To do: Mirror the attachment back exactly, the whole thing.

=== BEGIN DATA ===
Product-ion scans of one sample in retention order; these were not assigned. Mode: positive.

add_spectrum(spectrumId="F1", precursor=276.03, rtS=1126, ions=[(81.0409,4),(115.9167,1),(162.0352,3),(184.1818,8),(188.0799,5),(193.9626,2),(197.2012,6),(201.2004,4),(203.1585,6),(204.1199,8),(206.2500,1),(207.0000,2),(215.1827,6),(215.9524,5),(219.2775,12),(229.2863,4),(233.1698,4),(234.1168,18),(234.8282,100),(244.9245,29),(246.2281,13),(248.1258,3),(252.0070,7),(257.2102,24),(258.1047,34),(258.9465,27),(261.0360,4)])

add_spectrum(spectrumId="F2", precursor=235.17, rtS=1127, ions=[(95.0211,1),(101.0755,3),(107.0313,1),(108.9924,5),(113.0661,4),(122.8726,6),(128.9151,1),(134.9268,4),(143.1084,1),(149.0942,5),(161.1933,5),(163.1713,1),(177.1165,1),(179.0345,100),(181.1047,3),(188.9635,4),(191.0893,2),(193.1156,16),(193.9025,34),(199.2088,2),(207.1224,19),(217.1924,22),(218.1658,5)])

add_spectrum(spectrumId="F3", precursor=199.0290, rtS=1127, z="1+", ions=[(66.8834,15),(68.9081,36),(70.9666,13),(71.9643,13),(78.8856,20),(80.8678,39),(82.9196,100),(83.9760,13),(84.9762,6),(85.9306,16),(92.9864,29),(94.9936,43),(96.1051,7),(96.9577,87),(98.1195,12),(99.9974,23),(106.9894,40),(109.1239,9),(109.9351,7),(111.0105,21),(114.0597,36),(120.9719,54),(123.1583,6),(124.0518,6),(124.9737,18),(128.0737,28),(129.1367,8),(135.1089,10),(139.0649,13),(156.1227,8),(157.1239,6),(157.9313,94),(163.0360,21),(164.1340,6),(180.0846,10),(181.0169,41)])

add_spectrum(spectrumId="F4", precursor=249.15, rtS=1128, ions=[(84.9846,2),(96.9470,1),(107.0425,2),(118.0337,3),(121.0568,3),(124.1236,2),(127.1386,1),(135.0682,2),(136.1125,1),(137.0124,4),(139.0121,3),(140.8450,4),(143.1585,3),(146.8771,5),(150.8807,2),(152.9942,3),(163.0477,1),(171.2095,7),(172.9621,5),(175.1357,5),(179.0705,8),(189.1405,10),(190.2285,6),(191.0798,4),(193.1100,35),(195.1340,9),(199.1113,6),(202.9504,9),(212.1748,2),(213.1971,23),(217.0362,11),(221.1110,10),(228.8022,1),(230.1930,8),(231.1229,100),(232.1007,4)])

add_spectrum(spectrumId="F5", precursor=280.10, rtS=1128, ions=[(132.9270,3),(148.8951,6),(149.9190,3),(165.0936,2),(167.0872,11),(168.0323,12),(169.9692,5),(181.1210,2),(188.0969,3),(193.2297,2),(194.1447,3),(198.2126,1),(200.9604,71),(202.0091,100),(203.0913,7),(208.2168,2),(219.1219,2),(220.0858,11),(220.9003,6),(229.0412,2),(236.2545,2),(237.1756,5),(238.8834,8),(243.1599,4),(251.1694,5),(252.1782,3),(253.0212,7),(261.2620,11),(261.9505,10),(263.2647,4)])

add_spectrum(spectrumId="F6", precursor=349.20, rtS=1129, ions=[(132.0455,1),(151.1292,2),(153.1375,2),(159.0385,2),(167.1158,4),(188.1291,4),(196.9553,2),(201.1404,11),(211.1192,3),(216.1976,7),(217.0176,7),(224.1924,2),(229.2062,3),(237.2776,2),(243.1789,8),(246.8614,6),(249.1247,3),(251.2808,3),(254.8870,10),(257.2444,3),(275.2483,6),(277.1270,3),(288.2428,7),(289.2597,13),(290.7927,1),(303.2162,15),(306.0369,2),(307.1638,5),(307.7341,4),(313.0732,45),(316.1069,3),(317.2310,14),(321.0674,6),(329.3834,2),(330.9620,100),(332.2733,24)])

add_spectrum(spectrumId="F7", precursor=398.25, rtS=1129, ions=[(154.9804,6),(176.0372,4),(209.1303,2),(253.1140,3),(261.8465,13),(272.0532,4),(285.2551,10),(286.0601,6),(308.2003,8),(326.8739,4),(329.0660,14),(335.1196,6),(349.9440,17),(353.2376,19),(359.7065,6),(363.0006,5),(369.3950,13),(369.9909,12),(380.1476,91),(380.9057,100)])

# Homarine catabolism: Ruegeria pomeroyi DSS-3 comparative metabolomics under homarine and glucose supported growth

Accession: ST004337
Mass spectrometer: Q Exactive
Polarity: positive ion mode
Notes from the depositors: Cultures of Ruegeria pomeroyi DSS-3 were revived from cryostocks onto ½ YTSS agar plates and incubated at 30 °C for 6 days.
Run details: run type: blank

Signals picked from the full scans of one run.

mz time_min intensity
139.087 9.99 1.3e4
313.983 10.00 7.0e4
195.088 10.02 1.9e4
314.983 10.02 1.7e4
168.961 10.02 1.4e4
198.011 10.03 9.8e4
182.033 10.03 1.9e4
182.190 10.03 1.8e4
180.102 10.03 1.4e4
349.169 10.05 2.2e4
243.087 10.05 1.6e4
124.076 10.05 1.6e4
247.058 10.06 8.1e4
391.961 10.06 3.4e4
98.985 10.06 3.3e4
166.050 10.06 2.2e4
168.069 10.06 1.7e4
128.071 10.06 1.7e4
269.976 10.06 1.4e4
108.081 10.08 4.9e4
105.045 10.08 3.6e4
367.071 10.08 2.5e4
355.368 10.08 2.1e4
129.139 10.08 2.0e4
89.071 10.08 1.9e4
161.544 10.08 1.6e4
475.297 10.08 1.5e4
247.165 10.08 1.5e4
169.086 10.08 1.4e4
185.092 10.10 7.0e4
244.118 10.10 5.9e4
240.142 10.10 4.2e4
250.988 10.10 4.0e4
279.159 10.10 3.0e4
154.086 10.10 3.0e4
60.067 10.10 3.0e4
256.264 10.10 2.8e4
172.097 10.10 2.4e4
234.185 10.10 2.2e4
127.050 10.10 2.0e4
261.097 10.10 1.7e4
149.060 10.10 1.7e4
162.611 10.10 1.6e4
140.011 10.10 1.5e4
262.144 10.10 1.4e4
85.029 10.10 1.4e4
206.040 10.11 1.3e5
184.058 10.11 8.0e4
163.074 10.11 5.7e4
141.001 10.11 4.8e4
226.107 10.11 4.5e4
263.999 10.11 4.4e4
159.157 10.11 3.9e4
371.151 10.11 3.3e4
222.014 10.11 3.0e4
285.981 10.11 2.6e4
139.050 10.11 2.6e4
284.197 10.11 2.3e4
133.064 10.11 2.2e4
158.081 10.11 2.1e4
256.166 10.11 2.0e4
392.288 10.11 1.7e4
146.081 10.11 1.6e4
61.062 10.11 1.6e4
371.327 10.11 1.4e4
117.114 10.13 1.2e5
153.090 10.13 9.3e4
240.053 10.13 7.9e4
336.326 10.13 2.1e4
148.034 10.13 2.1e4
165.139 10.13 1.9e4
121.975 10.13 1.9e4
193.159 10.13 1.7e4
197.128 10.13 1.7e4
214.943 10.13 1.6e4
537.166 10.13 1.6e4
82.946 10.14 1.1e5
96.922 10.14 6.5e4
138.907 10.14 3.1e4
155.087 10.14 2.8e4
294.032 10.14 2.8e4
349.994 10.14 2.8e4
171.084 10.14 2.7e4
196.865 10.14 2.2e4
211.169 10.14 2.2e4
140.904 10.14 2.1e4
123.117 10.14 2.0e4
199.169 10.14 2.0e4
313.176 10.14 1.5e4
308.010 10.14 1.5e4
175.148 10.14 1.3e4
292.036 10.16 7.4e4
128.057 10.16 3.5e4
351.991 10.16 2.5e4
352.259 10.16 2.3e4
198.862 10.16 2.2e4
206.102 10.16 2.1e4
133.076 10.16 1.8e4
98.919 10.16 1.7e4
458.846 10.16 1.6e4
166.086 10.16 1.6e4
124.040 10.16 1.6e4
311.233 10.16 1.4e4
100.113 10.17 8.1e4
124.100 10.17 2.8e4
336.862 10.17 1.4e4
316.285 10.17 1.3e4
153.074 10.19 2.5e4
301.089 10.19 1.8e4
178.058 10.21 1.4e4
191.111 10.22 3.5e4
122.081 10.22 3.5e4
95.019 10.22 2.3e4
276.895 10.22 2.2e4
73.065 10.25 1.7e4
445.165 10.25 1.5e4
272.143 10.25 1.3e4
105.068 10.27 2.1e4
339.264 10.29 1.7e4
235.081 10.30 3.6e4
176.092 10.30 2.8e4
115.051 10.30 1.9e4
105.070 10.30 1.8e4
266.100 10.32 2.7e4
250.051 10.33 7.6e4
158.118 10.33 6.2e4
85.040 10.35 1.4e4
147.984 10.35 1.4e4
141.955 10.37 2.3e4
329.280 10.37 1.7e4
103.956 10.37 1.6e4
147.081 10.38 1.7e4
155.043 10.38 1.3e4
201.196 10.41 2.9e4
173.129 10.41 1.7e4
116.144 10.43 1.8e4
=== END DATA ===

Product-ion scans of one sample in retention order; these were not assigned. Mode: positive.

add_spectrum(spectrumId="F1", precursor=276.03, rtS=1126, ions=[(81.0409,4),(115.9167,1),(162.0352,3),(184.1818,8),(188.0799,5),(193.9626,2),(197.2012,6),(201.2004,4),(203.1585,6),(204.1199,8),(206.2500,1),(207.0000,2),(215.1827,6),(215.9524,5),(219.2775,12),(229.2863,4),(233.1698,4),(234.1168,18),(234.8282,100),(244.9245,29),(246.2281,13),(248.1258,3),(252.0070,7),(257.2102,24),(258.1047,34),(258.9465,27),(261.0360,4)])

add_spectrum(spectrumId="F2", precursor=235.17, rtS=1127, ions=[(95.0211,1),(101.0755,3),(107.0313,1),(108.9924,5),(113.0661,4),(122.8726,6),(128.9151,1),(134.9268,4),(143.1084,1),(149.0942,5),(161.1933,5),(163.1713,1),(177.1165,1),(179.0345,100),(181.1047,3),(188.9635,4),(191.0893,2),(193.1156,16),(193.9025,34),(199.2088,2),(207.1224,19),(217.1924,22),(218.1658,5)])

add_spectrum(spectrumId="F3", precursor=199.0290, rtS=1127, z="1+", ions=[(66.8834,15),(68.9081,36),(70.9666,13),(71.9643,13),(78.8856,20),(80.8678,39),(82.9196,100),(83.9760,13),(84.9762,6),(85.9306,16),(92.9864,29),(94.9936,43),(96.1051,7),(96.9577,87),(98.1195,12),(99.9974,23),(106.9894,40),(109.1239,9),(109.9351,7),(111.0105,21),(114.0597,36),(120.9719,54),(123.1583,6),(124.0518,6),(124.9737,18),(128.0737,28),(129.1367,8),(135.1089,10),(139.0649,13),(156.1227,8),(157.1239,6),(157.9313,94),(163.0360,21),(164.1340,6),(180.0846,10),(181.0169,41)])

add_spectrum(spectrumId="F4", precursor=249.15, rtS=1128, ions=[(84.9846,2),(96.9470,1),(107.0425,2),(118.0337,3),(121.0568,3),(124.1236,2),(127.1386,1),(135.0682,2),(136.1125,1),(137.0124,4),(139.0121,3),(140.8450,4),(143.1585,3),(146.8771,5),(150.8807,2),(152.9942,3),(163.0477,1),(171.2095,7),(172.9621,5),(175.1357,5),(179.0705,8),(189.1405,10),(190.2285,6),(191.0798,4),(193.1100,35),(195.1340,9),(199.1113,6),(202.9504,9),(212.1748,2),(213.1971,23),(217.0362,11),(221.1110,10),(228.8022,1),(230.1930,8),(231.1229,100),(232.1007,4)])

add_spectrum(spectrumId="F5", precursor=280.10, rtS=1128, ions=[(132.9270,3),(148.8951,6),(149.9190,3),(165.0936,2),(167.0872,11),(168.0323,12),(169.9692,5),(181.1210,2),(188.0969,3),(193.2297,2),(194.1447,3),(198.2126,1),(200.9604,71),(202.0091,100),(203.0913,7),(208.2168,2),(219.1219,2),(220.0858,11),(220.9003,6),(229.0412,2),(236.2545,2),(237.1756,5),(238.8834,8),(243.1599,4),(251.1694,5),(252.1782,3),(253.0212,7),(261.2620,11),(261.9505,10),(263.2647,4)])

add_spectrum(spectrumId="F6", precursor=349.20, rtS=1129, ions=[(132.0455,1),(151.1292,2),(153.1375,2),(159.0385,2),(167.1158,4),(188.1291,4),(196.9553,2),(201.1404,11),(211.1192,3),(216.1976,7),(217.0176,7),(224.1924,2),(229.2062,3),(237.2776,2),(243.1789,8),(246.8614,6),(249.1247,3),(251.2808,3),(254.8870,10),(257.2444,3),(275.2483,6),(277.1270,3),(288.2428,7),(289.2597,13),(290.7927,1),(303.2162,15),(306.0369,2),(307.1638,5),(307.7341,4),(313.0732,45),(316.1069,3),(317.2310,14),(321.0674,6),(329.3834,2),(330.9620,100),(332.2733,24)])

add_spectrum(spectrumId="F7", precursor=398.25, rtS=1129, ions=[(154.9804,6),(176.0372,4),(209.1303,2),(253.1140,3),(261.8465,13),(272.0532,4),(285.2551,10),(286.0601,6),(308.2003,8),(326.8739,4),(329.0660,14),(335.1196,6),(349.9440,17),(353.2376,19),(359.7065,6),(363.0006,5),(369.3950,13),(369.9909,12),(380.1476,91),(380.9057,100)])

# Homarine catabolism: Ruegeria pomeroyi DSS-3 comparative metabolomics under homarine and glucose supported growth

Accession: ST004337
Mass spectrometer: Q Exactive
Polarity: positive ion mode
Notes from the depositors: Cultures of Ruegeria pomeroyi DSS-3 were revived from cryostocks onto ½ YTSS agar plates and incubated at 30 °C for 6 days.
Run details: run type: blank

Signals picked from the full scans of one run.

mz time_min intensity
139.087 9.99 1.3e4
313.983 10.00 7.0e4
195.088 10.02 1.9e4
314.983 10.02 1.7e4
168.961 10.02 1.4e4
198.011 10.03 9.8e4
182.033 10.03 1.9e4
182.190 10.03 1.8e4
180.102 10.03 1.4e4
349.169 10.05 2.2e4
243.087 10.05 1.6e4
124.076 10.05 1.6e4
247.058 10.06 8.1e4
391.961 10.06 3.4e4
98.985 10.06 3.3e4
166.050 10.06 2.2e4
168.069 10.06 1.7e4
128.071 10.06 1.7e4
269.976 10.06 1.4e4
108.081 10.08 4.9e4
105.045 10.08 3.6e4
367.071 10.08 2.5e4
355.368 10.08 2.1e4
129.139 10.08 2.0e4
89.071 10.08 1.9e4
161.544 10.08 1.6e4
475.297 10.08 1.5e4
247.165 10.08 1.5e4
169.086 10.08 1.4e4
185.092 10.10 7.0e4
244.118 10.10 5.9e4
240.142 10.10 4.2e4
250.988 10.10 4.0e4
279.159 10.10 3.0e4
154.086 10.10 3.0e4
60.067 10.10 3.0e4
256.264 10.10 2.8e4
172.097 10.10 2.4e4
234.185 10.10 2.2e4
127.050 10.10 2.0e4
261.097 10.10 1.7e4
149.060 10.10 1.7e4
162.611 10.10 1.6e4
140.011 10.10 1.5e4
262.144 10.10 1.4e4
85.029 10.10 1.4e4
206.040 10.11 1.3e5
184.058 10.11 8.0e4
163.074 10.11 5.7e4
141.001 10.11 4.8e4
226.107 10.11 4.5e4
263.999 10.11 4.4e4
159.157 10.11 3.9e4
371.151 10.11 3.3e4
222.014 10.11 3.0e4
285.981 10.11 2.6e4
139.050 10.11 2.6e4
284.197 10.11 2.3e4
133.064 10.11 2.2e4
158.081 10.11 2.1e4
256.166 10.11 2.0e4
392.288 10.11 1.7e4
146.081 10.11 1.6e4
61.062 10.11 1.6e4
371.327 10.11 1.4e4
117.114 10.13 1.2e5
153.090 10.13 9.3e4
240.053 10.13 7.9e4
336.326 10.13 2.1e4
148.034 10.13 2.1e4
165.139 10.13 1.9e4
121.975 10.13 1.9e4
193.159 10.13 1.7e4
197.128 10.13 1.7e4
214.943 10.13 1.6e4
537.166 10.13 1.6e4
82.946 10.14 1.1e5
96.922 10.14 6.5e4
138.907 10.14 3.1e4
155.087 10.14 2.8e4
294.032 10.14 2.8e4
349.994 10.14 2.8e4
171.084 10.14 2.7e4
196.865 10.14 2.2e4
211.169 10.14 2.2e4
140.904 10.14 2.1e4
123.117 10.14 2.0e4
199.169 10.14 2.0e4
313.176 10.14 1.5e4
308.010 10.14 1.5e4
175.148 10.14 1.3e4
292.036 10.16 7.4e4
128.057 10.16 3.5e4
351.991 10.16 2.5e4
352.259 10.16 2.3e4
198.862 10.16 2.2e4
206.102 10.16 2.1e4
133.076 10.16 1.8e4
98.919 10.16 1.7e4
458.846 10.16 1.6e4
166.086 10.16 1.6e4
124.040 10.16 1.6e4
311.233 10.16 1.4e4
100.113 10.17 8.1e4
124.100 10.17 2.8e4
336.862 10.17 1.4e4
316.285 10.17 1.3e4
153.074 10.19 2.5e4
301.089 10.19 1.8e4
178.058 10.21 1.4e4
191.111 10.22 3.5e4
122.081 10.22 3.5e4
95.019 10.22 2.3e4
276.895 10.22 2.2e4
73.065 10.25 1.7e4
445.165 10.25 1.5e4
272.143 10.25 1.3e4
105.068 10.27 2.1e4
339.264 10.29 1.7e4
235.081 10.30 3.6e4
176.092 10.30 2.8e4
115.051 10.30 1.9e4
105.070 10.30 1.8e4
266.100 10.32 2.7e4
250.051 10.33 7.6e4
158.118 10.33 6.2e4
85.040 10.35 1.4e4
147.984 10.35 1.4e4
141.955 10.37 2.3e4
329.280 10.37 1.7e4
103.956 10.37 1.6e4
147.081 10.38 1.7e4
155.043 10.38 1.3e4
201.196 10.41 2.9e4
173.129 10.41 1.7e4
116.144 10.43 1.8e4